Dynamic mp3 pricing – Good idea, wrong way

A strange entry on slashdot today with a company, AmieStreet.com, announcing a partner ship which Amazon where they want to introduce a demand based pricing model. They are proposing that the price of an mp3 goes up the more popular it is, to a capped value of $0.98. This on the face of it is an interesting concept.

However those of us that lived through the first internet bubble might recognise this as the nonsense that pervaded before the bust (gardens.com was my favourite loser). Surprisingly enough this model exists already in different operator sectors. Some toll operators of tunnels and roads will change at different parts of the day. This however is not to generate revenue (though a lot of them are in the business to do this), it is also to act as a deterrent and give people an added incentive to avoid the tolled section unless you really have to.

Secondly this deterrent is required due to the physical nature of the non digital world. It is more preferable to find ways for people to use the resources more efficiently that to build new roads or power stations. I grew up in the Ireland, the ESB (the national electrical supply board) were always putting out ads for energy saving lagging jackets and power saving heaters. Why would a power company go out of its way to help you use less electricity (and thus save you money)? It’s simple when it is that or build a brand new power station, they ain’t cheap!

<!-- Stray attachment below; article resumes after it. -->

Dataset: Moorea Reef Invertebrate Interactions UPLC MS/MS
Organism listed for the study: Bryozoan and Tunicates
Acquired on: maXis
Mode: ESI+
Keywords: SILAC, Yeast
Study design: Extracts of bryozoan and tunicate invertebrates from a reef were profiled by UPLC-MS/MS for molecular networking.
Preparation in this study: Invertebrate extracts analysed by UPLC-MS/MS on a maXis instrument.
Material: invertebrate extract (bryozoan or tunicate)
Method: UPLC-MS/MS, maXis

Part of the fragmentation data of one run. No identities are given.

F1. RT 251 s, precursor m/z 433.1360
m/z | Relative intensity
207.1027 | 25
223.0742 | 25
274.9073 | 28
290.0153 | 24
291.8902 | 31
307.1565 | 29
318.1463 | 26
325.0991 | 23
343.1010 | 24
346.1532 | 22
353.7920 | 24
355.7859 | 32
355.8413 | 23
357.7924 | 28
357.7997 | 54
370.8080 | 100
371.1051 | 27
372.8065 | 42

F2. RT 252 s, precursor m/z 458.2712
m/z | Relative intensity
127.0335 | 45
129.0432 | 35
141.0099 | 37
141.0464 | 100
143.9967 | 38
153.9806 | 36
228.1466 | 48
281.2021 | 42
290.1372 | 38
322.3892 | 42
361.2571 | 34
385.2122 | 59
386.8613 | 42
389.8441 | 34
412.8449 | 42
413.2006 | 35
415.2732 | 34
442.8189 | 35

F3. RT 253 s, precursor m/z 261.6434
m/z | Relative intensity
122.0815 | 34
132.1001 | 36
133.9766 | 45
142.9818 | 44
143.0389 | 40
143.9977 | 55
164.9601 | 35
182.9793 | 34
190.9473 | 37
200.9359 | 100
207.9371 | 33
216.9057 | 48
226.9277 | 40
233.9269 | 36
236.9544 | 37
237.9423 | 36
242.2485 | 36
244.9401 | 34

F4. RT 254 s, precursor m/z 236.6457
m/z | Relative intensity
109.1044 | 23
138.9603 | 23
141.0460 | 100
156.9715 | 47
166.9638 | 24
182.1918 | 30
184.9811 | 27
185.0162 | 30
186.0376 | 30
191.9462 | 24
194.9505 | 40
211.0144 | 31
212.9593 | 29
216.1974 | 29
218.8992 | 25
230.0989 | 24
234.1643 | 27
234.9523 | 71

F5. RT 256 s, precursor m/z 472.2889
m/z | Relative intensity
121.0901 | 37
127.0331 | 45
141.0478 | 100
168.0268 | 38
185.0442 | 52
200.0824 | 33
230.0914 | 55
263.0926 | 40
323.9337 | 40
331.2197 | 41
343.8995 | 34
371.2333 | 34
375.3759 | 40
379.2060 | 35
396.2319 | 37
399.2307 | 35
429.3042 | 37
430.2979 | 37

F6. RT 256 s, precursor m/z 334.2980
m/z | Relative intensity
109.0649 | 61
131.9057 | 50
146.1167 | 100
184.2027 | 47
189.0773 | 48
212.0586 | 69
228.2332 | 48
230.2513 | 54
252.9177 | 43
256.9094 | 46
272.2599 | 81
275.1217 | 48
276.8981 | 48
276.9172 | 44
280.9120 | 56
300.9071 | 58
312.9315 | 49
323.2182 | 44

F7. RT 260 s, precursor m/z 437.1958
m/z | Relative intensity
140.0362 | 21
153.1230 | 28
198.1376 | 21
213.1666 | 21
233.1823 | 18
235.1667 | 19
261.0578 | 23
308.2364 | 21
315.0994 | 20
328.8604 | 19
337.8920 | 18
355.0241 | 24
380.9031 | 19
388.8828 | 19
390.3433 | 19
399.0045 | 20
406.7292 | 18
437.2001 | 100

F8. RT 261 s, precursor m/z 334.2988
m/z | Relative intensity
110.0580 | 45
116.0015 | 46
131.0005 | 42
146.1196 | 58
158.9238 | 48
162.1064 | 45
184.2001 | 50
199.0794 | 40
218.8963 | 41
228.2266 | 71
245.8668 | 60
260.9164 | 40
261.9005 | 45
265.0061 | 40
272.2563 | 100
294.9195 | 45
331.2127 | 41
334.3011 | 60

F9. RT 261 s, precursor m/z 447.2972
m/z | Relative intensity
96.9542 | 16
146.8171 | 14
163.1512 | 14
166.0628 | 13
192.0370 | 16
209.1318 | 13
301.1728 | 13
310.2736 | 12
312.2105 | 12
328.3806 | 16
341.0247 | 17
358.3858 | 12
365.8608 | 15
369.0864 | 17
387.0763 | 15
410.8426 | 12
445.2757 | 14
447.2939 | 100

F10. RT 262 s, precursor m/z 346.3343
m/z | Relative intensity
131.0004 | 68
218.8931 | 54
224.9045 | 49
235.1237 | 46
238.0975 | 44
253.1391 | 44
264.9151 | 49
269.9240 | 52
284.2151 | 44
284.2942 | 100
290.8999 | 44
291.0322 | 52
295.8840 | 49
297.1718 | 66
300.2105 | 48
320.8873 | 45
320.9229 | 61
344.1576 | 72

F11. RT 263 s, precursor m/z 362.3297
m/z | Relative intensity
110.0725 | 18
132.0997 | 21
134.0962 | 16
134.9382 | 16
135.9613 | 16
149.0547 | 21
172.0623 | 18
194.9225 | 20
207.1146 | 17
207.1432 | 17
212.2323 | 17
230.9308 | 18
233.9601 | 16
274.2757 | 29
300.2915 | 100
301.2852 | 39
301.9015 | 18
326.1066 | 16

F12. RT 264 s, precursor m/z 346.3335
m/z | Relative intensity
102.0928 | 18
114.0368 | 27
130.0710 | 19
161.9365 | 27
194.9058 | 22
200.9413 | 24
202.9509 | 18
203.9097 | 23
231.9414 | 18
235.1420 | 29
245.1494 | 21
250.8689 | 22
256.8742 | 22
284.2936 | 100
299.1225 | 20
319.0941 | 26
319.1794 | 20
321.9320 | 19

The digital world is not as constrained. A few years ago you may want to deter the download of a popular song because you server and/or bandwidth couldn’t keep up. This has pretty much been resolved, the rise of Flickr and YouTube are example of this.

However I think that there may be something in dynamic pricing, but the opposite of what AmieStreet.com are suggesting, the more popular the song the cheaper it gets. You start at $0.50 and the price decreases at $0.05 at sales increase you decrease it on some logarithmic scale. $0.05 decrease after the first 100 sales, then another $0.05 after a 1000, and so on.

That means the is stil a premium for music that exists in the long tail, which is reasonable it does cost money at some point to track it down, rip it, host it and make it available. If Amazon want to enter into a pricing deal with me, given me a call.